I’m looking for caregivers of T1Ds who have had to administer glucagon, as well as T1Ds who have had glucagon administered to them for a severe low.
This is for a JDRF blog on the importance of T1Ds having a form of glucagon readily available. If you’d like to share your story, please email me at firstname.lastname@example.org. Thank you!
@kasweet Welcome Kara to the JDRF TypeOneNation Forum!
It is a pleasure to welcome you, as a first -time poster, to the TypeOneNation Forum. Unfortunately, or maybe quite fortunate, although I’m well into my seventh decade of injecting / infusing insulin to stay alive I’ve never needed to use any of the many glucogon kits I’ve purchased. My practice has been to focus on how my body feels, now aided by wonderful devices such as BG Meters and imbedded glucose sensors, to avoid the need for glucagon.
I’m looking forward to reading your blog and learning.
Hi Kara, I didn’t email because I don’t have personal info re glucagon to share, however there’s a new form of inhalable glucagon now available at pharmacies called Baqsimi. I haven’t needed it yet, but this info should help the community.
I got the new Gvoke auto-injector for glucagon when my old kit expired. I wanted to see how it worked, so when I had a very low blood sugar one day, I tried it on myself. I went from about 40 to over 300 mg/dl in an hour. I will not use glucagon ever again - it raises the blood sugar too high.
300 is high, to be sure but I would prefer that to a falling sugar from 40. Just for reference I had a bowl of cereal the other day after having properly dosed for it and went to 400+ within 30 minutes. I’m not sure which is more effective!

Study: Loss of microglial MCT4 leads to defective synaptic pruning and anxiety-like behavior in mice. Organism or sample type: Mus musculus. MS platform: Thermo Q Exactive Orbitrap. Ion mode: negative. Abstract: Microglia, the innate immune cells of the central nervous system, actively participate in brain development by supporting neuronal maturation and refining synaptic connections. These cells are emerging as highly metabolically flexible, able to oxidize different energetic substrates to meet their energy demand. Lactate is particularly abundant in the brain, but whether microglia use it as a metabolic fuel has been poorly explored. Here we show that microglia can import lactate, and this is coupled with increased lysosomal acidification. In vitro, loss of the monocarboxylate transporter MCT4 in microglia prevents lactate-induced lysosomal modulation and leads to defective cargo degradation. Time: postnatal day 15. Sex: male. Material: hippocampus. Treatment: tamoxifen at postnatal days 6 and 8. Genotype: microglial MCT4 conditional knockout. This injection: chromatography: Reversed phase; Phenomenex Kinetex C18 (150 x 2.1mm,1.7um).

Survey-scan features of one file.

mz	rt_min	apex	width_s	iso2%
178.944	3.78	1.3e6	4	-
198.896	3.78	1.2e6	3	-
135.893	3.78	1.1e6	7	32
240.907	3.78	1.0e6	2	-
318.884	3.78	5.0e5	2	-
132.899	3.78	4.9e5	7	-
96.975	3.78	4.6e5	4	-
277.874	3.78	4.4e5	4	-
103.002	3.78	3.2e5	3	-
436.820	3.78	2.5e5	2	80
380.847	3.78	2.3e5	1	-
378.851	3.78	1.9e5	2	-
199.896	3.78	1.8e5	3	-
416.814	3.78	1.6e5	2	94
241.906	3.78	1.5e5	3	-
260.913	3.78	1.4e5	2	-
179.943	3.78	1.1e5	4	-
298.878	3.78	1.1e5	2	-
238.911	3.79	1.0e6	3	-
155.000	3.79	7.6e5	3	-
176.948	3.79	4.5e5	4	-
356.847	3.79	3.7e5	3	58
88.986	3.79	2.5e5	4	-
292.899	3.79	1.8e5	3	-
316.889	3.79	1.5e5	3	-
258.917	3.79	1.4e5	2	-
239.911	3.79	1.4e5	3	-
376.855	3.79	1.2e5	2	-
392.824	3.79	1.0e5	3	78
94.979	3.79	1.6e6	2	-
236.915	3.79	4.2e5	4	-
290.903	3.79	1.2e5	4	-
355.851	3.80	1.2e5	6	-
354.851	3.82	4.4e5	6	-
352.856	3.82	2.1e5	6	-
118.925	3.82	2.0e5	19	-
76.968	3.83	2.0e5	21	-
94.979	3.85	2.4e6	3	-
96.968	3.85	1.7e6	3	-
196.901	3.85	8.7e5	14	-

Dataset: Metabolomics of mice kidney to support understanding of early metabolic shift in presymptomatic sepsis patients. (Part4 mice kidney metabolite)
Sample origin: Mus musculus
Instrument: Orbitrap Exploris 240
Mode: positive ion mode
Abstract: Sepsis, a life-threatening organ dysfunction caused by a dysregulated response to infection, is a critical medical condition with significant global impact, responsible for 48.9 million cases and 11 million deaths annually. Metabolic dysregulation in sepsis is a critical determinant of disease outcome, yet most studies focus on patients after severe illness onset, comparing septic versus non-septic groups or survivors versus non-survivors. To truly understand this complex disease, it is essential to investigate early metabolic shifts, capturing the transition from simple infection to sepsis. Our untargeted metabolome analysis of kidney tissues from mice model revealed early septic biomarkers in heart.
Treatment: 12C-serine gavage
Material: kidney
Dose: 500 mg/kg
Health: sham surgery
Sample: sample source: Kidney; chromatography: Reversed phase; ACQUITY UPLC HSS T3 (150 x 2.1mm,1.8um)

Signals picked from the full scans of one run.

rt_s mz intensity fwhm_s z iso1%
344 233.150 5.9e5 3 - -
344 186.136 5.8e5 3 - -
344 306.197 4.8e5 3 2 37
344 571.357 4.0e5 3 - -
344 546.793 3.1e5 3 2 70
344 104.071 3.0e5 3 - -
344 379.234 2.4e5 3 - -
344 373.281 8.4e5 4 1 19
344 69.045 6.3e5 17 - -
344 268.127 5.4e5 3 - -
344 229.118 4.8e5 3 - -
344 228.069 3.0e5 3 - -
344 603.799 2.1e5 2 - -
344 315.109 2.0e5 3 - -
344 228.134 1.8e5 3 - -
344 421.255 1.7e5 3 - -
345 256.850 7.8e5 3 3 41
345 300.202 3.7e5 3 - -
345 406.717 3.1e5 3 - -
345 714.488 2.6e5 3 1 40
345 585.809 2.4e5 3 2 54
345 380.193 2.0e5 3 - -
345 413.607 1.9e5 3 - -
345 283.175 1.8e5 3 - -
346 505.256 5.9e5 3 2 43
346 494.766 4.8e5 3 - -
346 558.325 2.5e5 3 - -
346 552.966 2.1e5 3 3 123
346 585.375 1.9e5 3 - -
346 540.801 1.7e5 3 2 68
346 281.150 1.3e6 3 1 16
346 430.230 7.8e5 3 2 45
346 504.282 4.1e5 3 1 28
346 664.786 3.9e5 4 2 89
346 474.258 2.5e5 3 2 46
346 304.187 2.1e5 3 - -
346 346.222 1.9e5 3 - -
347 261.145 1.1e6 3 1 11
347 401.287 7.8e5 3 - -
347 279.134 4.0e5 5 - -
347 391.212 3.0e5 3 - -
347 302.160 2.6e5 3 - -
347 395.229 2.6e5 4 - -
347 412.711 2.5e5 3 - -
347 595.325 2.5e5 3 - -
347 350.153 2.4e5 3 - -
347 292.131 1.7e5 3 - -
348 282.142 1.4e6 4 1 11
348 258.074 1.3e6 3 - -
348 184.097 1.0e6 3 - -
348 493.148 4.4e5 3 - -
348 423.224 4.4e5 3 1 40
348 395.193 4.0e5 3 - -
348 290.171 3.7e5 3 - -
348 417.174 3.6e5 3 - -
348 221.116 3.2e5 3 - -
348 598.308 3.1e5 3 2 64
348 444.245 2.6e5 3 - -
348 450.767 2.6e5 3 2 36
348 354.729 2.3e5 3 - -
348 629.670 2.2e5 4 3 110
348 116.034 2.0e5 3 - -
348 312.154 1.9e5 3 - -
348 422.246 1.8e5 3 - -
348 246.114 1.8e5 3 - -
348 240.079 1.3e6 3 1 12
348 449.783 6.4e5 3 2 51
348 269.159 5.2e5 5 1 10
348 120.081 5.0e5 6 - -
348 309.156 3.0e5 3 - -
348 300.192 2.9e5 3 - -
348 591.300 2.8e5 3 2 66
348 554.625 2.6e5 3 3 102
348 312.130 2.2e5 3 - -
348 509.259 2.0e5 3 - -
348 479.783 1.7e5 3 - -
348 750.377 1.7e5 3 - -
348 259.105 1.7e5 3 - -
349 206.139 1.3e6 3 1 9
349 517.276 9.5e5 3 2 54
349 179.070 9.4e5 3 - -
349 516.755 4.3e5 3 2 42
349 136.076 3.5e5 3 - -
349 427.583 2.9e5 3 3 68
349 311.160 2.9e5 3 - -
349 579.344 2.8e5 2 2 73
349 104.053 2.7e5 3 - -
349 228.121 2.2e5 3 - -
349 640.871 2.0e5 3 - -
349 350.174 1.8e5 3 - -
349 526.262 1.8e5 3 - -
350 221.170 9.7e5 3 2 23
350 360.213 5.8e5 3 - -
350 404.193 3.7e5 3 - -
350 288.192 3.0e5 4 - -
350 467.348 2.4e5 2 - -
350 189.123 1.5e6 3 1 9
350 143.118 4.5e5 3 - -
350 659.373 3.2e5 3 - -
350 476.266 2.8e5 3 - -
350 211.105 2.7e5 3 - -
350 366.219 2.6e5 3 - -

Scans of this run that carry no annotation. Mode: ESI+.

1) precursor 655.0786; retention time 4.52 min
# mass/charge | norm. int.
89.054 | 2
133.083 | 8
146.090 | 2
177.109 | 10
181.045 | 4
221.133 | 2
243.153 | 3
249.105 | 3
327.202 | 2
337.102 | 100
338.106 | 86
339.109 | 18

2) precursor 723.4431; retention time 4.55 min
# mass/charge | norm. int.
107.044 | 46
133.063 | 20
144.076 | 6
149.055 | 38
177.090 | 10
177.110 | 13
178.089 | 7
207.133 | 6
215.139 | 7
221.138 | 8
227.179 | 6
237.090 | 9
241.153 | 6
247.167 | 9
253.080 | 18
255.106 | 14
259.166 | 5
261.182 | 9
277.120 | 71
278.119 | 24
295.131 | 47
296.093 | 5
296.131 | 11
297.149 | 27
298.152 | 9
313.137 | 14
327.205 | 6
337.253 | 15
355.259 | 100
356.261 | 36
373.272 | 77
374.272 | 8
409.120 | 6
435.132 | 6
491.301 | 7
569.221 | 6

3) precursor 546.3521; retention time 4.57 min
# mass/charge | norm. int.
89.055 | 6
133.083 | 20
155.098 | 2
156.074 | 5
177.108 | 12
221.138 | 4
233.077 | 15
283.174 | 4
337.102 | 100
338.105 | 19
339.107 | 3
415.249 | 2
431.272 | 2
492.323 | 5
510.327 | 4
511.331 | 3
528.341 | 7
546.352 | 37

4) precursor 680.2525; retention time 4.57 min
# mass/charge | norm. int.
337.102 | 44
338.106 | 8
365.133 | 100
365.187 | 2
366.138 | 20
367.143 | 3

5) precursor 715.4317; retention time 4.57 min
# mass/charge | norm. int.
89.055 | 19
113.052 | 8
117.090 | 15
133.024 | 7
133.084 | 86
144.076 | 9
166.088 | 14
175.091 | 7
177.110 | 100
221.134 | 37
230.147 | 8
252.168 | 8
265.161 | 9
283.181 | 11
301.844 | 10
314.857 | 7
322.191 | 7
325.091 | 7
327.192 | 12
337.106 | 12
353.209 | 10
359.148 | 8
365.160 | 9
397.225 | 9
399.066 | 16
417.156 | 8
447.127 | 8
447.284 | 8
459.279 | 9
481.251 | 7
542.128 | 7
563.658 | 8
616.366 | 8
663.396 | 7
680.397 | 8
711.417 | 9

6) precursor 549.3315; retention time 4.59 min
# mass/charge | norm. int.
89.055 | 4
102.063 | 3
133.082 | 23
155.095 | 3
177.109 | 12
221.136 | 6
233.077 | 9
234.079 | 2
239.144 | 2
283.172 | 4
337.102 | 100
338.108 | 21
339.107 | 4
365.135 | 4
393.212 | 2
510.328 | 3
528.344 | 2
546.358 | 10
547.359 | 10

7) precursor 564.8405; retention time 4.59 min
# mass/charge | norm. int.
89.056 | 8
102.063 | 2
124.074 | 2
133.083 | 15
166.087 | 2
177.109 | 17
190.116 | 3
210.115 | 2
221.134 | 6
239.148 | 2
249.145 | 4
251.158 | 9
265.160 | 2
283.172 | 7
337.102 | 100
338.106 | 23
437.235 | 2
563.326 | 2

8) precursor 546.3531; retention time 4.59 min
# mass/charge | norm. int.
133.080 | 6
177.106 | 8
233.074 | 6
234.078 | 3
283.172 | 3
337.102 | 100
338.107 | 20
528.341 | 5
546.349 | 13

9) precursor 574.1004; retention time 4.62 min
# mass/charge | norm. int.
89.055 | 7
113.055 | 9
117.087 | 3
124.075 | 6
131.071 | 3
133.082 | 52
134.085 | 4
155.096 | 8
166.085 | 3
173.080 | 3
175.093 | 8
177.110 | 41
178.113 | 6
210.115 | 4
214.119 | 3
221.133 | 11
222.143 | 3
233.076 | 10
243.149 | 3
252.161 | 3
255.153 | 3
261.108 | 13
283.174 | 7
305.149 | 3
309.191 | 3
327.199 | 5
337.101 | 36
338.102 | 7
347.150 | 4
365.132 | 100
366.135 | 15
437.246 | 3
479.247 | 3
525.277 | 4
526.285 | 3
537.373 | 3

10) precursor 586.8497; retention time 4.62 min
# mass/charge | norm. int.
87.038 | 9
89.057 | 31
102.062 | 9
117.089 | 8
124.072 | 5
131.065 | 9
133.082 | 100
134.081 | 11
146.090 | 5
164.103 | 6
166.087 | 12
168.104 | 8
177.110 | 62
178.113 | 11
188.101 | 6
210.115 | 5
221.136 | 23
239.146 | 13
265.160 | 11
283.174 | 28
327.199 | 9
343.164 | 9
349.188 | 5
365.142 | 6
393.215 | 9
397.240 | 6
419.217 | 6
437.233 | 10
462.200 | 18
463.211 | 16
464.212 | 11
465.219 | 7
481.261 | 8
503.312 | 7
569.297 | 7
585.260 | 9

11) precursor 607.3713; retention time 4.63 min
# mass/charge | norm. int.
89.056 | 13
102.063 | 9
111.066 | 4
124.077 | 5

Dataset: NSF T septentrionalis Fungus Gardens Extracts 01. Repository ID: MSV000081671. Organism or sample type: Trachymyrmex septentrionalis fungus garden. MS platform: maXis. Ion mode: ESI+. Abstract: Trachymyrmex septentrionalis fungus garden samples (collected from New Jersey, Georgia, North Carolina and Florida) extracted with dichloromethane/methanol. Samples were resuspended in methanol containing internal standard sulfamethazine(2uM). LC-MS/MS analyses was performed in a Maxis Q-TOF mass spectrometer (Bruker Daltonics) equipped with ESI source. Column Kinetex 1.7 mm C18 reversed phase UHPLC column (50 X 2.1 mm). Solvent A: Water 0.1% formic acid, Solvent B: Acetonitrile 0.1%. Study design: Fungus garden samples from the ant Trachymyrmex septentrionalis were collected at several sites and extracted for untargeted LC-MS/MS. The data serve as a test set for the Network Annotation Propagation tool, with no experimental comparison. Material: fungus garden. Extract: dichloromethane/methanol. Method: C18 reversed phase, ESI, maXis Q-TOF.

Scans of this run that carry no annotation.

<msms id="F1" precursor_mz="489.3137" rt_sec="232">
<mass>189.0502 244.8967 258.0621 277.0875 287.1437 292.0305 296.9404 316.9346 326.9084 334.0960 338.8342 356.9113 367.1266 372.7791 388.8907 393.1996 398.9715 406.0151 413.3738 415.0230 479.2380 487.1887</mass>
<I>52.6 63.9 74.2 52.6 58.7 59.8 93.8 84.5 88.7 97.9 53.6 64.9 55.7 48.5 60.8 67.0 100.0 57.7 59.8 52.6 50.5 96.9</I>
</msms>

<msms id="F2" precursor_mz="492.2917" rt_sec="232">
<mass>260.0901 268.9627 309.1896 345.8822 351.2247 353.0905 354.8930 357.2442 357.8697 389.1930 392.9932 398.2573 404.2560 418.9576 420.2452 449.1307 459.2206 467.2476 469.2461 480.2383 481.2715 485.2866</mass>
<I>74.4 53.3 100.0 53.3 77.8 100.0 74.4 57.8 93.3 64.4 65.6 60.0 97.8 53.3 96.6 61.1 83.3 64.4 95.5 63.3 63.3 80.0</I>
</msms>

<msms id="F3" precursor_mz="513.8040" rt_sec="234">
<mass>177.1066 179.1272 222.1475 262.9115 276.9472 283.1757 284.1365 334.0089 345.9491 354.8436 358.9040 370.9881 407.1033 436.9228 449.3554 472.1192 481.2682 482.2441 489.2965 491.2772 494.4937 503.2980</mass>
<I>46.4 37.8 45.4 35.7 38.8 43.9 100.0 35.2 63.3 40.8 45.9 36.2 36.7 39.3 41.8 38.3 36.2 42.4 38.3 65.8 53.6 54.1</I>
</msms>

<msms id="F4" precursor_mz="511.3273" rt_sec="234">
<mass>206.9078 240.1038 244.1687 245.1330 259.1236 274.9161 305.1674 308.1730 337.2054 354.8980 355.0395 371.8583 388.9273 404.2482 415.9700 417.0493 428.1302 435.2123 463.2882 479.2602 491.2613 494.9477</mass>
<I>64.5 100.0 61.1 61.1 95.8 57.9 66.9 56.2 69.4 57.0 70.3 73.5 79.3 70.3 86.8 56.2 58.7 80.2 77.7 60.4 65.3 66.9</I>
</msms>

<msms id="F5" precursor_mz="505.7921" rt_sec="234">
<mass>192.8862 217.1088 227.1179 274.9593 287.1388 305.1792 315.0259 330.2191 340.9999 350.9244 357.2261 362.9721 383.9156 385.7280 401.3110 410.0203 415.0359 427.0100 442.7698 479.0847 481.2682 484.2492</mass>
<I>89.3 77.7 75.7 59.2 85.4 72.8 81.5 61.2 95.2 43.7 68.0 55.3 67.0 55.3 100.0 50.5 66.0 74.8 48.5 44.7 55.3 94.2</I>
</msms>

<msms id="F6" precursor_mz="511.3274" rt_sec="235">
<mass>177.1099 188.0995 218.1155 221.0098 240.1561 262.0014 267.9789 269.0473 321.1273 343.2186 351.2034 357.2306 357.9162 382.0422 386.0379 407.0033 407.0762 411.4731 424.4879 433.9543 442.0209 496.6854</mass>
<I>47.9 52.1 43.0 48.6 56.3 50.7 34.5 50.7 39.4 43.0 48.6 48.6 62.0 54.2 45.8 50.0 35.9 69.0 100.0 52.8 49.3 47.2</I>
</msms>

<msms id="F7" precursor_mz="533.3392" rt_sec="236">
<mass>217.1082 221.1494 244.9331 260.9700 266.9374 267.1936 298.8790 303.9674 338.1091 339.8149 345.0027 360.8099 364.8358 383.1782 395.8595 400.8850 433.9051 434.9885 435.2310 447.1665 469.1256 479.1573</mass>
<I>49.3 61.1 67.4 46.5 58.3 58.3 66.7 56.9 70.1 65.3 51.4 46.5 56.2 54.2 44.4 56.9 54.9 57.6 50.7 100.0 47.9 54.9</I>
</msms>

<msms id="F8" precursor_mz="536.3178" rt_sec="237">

I respond slowly to both insulin and to glucose tablets. When I take a glucose tablet, it takes over 30 minutes for my blood sugar to start to rise. And when I take insulin, it takes a good 45+ minutes before my blood sugar starts to fall. I thought the Gvoke might act faster, but I normally keep my sugars between 72 and 160, so 300+ is not OK. I only see 300+ if I am ill.
A long time ago I was told liquids work faster than solid foods, so you might see if juice or milk works faster than glucagon.
I try to dissolve the glucose by having water with the tablets. But carrying around juice is out of the question. I travel a lot. And the glucose tablets are actually more glucose than I normally need. So I use quick-dissolving small candies instead, along with water. A small container of these packed in my luggage can last a few weeks. Also, if I were to use juice, I would need about a tablespoon, and when I am half awake, measuring something like that is likely to wake me fully for the rest of the night. And during the day, I do not want juice around my computer or book. I used to use milk 30 years ago, but it was really slow as well.
The important thing is to know what works for you. I don’t like the consistency of glucose tabs so in my purse I carry Mentos, Lifesavers or something like that. My favorite is Clif Bloks - they’re an energy gel I discovered at a sporting goods store. Just mentioning it if you’re every looking for something new to try.
I used to carry life savers. I still do, but rarely use them. They are so slow to dissolve that they stay stuck in my teeth. And I had never heard of Clif Bloks. They have 8 g of carbs per packet, so that would be way too much for me. I normally need 1-4 grams. They do sound good, though.
I’ve never kept glucagon on hand because I’ve never gone so low as to need it. I have acute hypo awareness. BGM test strips from the largest maker in the world are so cheap that I can buy them out of pocket and test as often as I want. Carbs in all forms are the cheapest foodstuff on the planet.
If I become senile, my caregiver can buy glucagon.
I had glucagon administered only once- in a hospital. They insisted on doing my insulin dosing before a surgery, didn’t have human synthetic on hand, and put me in low hypo. They were slow to respond and believe me when I told them what was happening to me. After that they let me resume my own management.
Since then I haven’t trusted anyone else to do my dosing or correcting. It’s why I don’t trust a hybrid closed loop with a non-public algorithm to work without careful oversight.
If I were trying to illustrate the importance of having Glucagon on hand in case of emergency I wouldn’t rely too much on hypoglycemic horror stories. Carrying a Glucagon kit is like having a fire extinguisher available if you’re faced with a fire. It’s unlikely that you’ll be in that situation but it’s there in case you are. It’s insurance and that’s its value.